|Photo by Freeimages.com/Juddson Vance|
This week, the Maryland General Assembly is scheduled to vote on overriding Governor Hogan’s veto of S.B.190, the new tax on travel service providers, both online and in the community. The Travel Technology Association, as well as other travel industry groups, have urged opposition to the new tax.
S.B.190 has been categorized as a bill to address a “loophole” that online travel agencies take advantage of to lower their tax burden. The Travel Technology Association argues that:
1. This tax is not a “closing of a loophole”. There is no loophole. Travel agents currently pay all applicable taxes and this has been challenged and upheld in dozens of courts across America. That red-herring argument is used to engender sympathy for special interests looking for an altruistic answer for supporting new taxes on local businesses.
2. S.B.190 will apply the state’s 6 percent sales tax to the service fees charged by local travel agents, tour operators, wedding and event planners, vacation rental managers, AARP, AAA, and other service providers in Maryland. This tax does not just apply to online travel agents and their customers, it will have very real implications for local businesses and taxpayers.
3. This new tax on small businesses will also create a tremendous administrative burden for travel agencies and other small businesses in Maryland. If enacted, travel agencies of all sizes will now be responsible for creating extensive record keeping and administrative functions for collecting and remitting this tax. Compliance will be especially difficult for small business travel agents.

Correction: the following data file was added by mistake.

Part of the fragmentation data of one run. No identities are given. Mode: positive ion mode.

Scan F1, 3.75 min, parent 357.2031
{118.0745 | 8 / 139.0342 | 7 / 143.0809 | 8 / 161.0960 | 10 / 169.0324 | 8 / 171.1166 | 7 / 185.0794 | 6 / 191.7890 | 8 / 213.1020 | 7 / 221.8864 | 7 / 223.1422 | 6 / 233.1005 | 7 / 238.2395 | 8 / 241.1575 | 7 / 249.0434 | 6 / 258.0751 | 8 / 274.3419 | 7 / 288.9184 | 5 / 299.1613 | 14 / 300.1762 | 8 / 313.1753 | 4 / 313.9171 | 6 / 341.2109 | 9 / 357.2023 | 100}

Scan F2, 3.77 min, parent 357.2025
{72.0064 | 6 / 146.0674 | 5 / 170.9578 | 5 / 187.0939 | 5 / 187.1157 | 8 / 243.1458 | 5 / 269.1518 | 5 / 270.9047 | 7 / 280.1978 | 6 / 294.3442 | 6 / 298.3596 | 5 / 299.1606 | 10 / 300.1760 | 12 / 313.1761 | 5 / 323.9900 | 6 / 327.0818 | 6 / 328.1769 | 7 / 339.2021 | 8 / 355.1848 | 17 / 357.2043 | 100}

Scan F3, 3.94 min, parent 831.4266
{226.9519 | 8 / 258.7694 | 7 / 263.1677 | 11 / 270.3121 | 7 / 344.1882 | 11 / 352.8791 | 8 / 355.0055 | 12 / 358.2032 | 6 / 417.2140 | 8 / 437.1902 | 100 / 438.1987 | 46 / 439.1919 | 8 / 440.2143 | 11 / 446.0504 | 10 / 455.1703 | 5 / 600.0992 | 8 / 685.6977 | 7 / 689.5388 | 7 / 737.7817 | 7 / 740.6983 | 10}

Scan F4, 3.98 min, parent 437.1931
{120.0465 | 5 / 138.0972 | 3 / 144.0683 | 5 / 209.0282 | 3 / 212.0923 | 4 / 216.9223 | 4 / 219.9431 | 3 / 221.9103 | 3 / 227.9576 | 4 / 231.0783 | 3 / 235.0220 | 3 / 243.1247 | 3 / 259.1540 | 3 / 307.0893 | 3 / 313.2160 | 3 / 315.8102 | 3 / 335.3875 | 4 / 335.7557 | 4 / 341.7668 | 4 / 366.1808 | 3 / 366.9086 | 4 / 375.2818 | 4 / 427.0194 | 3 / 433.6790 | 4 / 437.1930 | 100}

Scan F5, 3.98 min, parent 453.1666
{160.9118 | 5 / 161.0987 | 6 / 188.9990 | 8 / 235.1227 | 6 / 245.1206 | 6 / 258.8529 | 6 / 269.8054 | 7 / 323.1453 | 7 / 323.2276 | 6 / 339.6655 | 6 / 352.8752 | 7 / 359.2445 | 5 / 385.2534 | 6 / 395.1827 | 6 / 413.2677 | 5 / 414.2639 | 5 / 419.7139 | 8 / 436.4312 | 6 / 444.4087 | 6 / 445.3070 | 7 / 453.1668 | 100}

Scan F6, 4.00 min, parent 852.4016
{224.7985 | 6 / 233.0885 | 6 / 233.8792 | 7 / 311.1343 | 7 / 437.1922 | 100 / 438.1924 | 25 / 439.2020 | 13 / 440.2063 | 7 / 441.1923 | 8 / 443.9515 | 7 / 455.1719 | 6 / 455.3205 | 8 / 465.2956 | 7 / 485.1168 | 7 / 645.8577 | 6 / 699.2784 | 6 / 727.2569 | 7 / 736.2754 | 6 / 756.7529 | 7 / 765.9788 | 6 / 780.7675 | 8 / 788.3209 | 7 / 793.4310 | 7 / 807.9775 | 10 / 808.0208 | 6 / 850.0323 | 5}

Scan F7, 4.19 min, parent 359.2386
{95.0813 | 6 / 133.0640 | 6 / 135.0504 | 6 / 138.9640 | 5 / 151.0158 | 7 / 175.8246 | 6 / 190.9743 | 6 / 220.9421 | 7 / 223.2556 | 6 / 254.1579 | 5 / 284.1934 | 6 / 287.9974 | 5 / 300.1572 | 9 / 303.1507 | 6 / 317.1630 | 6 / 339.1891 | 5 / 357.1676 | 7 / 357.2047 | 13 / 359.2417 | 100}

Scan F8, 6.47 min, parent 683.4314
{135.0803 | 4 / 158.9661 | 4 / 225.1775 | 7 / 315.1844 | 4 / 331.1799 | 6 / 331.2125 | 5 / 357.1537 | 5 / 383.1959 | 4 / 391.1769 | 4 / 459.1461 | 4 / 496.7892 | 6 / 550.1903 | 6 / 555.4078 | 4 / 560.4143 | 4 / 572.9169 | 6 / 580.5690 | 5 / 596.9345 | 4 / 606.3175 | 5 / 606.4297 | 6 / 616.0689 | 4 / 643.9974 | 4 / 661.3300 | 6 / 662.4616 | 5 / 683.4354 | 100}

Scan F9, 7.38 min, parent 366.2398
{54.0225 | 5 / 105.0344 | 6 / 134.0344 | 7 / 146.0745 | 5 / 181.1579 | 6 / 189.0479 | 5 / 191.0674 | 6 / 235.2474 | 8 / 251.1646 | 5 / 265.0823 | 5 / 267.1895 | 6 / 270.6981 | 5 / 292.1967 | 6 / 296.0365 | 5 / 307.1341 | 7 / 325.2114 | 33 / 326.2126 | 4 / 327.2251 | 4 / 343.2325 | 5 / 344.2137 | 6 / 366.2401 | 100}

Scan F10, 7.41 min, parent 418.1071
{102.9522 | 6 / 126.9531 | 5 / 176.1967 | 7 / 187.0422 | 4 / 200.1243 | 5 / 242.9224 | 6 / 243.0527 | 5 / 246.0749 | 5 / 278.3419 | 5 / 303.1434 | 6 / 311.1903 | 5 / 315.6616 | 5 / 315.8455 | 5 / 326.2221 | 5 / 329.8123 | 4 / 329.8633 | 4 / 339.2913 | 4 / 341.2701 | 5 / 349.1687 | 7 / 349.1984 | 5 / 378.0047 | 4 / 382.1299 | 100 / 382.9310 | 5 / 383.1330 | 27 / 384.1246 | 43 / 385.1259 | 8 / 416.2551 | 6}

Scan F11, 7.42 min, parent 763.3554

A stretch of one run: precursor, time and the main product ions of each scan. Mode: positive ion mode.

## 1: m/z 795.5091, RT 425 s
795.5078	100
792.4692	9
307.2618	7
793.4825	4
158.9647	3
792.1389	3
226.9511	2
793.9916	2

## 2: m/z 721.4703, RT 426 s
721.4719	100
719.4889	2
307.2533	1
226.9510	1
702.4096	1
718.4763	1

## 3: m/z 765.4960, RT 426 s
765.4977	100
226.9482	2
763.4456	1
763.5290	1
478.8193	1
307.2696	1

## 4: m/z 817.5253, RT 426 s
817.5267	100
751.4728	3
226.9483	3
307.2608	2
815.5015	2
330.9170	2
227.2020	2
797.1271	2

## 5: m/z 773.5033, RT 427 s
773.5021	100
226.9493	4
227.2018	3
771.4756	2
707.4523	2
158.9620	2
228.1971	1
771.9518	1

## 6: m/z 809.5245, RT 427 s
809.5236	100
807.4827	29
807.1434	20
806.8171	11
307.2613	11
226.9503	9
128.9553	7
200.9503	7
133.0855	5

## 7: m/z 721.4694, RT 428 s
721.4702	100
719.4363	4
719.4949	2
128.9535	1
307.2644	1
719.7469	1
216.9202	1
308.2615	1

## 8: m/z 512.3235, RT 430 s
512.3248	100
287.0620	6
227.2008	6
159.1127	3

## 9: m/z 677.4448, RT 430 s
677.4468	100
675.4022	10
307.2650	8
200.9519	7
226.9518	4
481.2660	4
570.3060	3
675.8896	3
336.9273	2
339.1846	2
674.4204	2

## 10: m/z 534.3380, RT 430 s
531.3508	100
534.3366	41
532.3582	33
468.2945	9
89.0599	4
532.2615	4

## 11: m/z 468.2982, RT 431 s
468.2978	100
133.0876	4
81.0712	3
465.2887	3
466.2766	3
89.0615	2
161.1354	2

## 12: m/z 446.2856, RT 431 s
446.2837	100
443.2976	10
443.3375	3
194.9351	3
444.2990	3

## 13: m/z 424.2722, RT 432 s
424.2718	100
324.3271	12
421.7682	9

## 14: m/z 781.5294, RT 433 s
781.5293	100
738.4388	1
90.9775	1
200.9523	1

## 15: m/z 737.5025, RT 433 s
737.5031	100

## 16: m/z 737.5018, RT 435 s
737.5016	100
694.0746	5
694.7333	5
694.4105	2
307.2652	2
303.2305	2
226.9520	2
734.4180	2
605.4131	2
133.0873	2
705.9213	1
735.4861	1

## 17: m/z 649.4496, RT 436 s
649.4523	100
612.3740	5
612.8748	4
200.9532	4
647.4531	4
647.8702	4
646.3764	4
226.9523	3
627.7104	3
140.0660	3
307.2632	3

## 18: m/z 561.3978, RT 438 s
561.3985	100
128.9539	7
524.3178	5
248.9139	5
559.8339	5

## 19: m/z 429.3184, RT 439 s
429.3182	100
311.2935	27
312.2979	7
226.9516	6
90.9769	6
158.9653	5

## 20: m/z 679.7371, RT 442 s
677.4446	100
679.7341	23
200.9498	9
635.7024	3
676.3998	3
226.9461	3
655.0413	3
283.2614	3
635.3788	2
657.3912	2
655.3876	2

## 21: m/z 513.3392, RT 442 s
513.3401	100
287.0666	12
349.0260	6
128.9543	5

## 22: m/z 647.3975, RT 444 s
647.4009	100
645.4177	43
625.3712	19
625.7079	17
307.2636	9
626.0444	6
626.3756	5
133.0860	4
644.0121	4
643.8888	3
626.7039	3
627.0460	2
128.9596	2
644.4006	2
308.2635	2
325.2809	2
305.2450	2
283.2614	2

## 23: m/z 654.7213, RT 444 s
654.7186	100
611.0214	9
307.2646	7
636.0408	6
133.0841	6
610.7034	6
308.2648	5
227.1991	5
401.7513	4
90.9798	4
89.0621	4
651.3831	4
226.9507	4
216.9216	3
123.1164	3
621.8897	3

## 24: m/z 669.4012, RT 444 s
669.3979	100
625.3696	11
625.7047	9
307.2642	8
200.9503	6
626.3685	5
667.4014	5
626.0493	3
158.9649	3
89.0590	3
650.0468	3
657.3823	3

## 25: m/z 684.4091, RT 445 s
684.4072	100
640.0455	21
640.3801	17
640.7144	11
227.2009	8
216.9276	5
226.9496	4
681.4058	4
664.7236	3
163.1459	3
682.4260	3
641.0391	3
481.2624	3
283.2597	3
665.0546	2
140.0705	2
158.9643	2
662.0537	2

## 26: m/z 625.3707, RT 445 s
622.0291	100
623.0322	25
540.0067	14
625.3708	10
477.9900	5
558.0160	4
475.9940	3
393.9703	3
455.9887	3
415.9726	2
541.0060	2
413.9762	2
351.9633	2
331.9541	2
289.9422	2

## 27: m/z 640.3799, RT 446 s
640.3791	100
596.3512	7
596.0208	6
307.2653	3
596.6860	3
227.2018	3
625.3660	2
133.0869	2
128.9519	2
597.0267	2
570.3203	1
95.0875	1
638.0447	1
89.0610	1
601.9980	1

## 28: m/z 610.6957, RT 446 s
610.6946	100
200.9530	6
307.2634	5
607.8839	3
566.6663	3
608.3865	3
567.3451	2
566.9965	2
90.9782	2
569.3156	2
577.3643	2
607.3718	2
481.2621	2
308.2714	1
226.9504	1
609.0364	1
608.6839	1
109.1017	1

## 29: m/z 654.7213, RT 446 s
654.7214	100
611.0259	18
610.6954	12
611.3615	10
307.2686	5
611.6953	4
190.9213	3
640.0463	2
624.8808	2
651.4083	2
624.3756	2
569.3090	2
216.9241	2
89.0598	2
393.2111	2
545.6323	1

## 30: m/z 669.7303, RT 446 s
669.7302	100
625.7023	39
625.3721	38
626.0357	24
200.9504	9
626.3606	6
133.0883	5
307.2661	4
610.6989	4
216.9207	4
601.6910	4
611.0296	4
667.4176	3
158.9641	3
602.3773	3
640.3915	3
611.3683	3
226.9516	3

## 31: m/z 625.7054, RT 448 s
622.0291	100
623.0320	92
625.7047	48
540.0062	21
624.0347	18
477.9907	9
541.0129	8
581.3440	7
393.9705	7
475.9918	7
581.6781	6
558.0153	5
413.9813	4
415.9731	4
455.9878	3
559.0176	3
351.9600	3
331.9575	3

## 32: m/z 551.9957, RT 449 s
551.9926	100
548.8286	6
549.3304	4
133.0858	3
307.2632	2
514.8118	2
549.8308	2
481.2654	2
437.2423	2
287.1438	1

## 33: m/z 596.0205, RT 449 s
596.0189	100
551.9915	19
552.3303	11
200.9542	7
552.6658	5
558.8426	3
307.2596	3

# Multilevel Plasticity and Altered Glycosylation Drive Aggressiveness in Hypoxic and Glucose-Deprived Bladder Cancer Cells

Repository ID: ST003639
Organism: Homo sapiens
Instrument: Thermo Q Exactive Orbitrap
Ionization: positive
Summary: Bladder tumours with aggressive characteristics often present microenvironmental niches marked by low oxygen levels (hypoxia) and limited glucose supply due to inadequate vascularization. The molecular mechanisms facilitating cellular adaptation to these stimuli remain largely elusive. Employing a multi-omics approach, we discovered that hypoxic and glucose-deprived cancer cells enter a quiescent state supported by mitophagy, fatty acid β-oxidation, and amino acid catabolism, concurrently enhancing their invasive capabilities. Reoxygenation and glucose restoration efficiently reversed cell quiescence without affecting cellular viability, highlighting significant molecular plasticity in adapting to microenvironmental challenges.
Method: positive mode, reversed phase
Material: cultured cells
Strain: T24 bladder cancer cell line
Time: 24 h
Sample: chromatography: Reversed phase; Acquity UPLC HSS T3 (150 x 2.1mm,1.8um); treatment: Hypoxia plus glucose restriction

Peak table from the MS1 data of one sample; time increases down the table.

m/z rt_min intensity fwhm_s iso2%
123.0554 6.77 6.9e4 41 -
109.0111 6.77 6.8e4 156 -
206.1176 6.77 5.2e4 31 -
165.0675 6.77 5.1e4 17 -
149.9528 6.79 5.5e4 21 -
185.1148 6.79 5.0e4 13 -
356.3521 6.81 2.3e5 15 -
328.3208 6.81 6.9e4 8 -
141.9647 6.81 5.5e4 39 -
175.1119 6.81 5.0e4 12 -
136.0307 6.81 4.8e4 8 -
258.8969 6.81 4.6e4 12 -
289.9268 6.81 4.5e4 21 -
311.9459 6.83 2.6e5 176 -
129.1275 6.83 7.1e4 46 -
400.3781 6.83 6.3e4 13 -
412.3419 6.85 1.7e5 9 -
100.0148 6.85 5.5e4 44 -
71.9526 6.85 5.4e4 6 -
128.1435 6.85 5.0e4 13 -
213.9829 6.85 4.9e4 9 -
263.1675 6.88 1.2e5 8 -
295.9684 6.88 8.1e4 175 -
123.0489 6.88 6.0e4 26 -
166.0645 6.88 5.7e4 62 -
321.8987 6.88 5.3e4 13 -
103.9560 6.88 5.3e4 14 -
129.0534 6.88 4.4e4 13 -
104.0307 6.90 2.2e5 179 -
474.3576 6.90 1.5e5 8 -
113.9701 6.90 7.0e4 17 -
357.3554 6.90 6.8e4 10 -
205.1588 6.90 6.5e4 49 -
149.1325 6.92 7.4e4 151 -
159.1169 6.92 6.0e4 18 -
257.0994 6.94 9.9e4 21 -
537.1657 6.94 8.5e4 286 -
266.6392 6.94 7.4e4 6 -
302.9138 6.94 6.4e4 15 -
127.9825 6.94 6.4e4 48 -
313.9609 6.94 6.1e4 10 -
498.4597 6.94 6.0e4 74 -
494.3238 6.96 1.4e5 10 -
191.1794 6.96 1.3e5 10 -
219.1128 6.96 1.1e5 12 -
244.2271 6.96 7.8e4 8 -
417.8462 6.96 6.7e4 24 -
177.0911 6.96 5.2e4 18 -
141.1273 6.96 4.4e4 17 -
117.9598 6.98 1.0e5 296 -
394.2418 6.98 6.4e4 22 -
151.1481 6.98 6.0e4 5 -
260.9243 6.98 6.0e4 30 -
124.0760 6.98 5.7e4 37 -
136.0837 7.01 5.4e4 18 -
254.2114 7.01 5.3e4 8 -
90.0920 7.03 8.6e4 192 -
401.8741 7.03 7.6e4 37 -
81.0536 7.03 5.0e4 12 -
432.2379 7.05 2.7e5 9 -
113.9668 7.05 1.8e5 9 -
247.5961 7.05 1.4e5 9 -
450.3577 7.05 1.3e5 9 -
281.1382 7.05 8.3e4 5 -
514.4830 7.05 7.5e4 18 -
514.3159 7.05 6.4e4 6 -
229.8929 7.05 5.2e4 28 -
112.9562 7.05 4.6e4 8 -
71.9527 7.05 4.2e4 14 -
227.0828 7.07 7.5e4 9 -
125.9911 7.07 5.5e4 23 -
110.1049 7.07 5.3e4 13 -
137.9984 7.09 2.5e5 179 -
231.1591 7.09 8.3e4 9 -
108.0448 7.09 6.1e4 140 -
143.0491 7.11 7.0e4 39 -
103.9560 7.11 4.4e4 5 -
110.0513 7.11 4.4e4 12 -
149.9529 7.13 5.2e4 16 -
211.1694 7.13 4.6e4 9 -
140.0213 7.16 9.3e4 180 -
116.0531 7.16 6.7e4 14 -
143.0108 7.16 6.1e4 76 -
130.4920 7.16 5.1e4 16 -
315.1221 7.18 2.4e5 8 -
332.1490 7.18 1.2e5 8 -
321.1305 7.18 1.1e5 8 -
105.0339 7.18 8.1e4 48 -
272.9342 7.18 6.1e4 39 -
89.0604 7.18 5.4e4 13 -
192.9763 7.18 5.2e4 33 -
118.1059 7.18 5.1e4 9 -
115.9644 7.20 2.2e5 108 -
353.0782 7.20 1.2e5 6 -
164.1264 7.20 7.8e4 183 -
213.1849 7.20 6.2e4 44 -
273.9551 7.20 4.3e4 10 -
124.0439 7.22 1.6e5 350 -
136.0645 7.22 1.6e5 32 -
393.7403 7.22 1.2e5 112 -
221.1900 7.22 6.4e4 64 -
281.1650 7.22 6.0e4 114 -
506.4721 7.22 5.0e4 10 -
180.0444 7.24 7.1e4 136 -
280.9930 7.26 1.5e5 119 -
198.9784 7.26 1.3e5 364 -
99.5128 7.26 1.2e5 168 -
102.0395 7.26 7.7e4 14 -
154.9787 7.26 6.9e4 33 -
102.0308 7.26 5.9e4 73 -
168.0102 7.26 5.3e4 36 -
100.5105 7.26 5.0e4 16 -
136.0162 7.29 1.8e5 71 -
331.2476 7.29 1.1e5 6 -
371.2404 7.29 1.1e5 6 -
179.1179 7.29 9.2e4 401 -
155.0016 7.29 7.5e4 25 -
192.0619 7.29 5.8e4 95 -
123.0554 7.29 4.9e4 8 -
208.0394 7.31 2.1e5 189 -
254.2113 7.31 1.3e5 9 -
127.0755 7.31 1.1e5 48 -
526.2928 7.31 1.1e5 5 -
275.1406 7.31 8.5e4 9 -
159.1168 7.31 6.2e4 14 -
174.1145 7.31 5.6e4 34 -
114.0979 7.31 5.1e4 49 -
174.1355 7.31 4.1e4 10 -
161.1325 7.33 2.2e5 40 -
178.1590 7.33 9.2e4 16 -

“The Business Travel Coalition (BTC) strongly cautions Maryland lawmakers not to play politics with the state's travel economy by overriding Governor Hogan's veto of SB190,” said Kevin Mitchell, founder of BTC, the business travel advocacy group. “This new tax would be passed on to corporate, university and government travel departments along with significant new costs for legal obligations and accounting complexities, compliance requirements and audits.”
"As with similar bills across the country, this is being described in Annapolis as something that is all about the big online travel agencies (OTAs)," said Zane Kerby, president of the American Society of Travel Agents. "However, the word ‘online’ is nowhere to be found in the legislation. Instead, it clearly gives taxing authorities the ability to go after travel agents of all shapes and sizes, online or offline – including the 226 Maryland agencies that employ more than 1,100 people, according to the U.S. Census."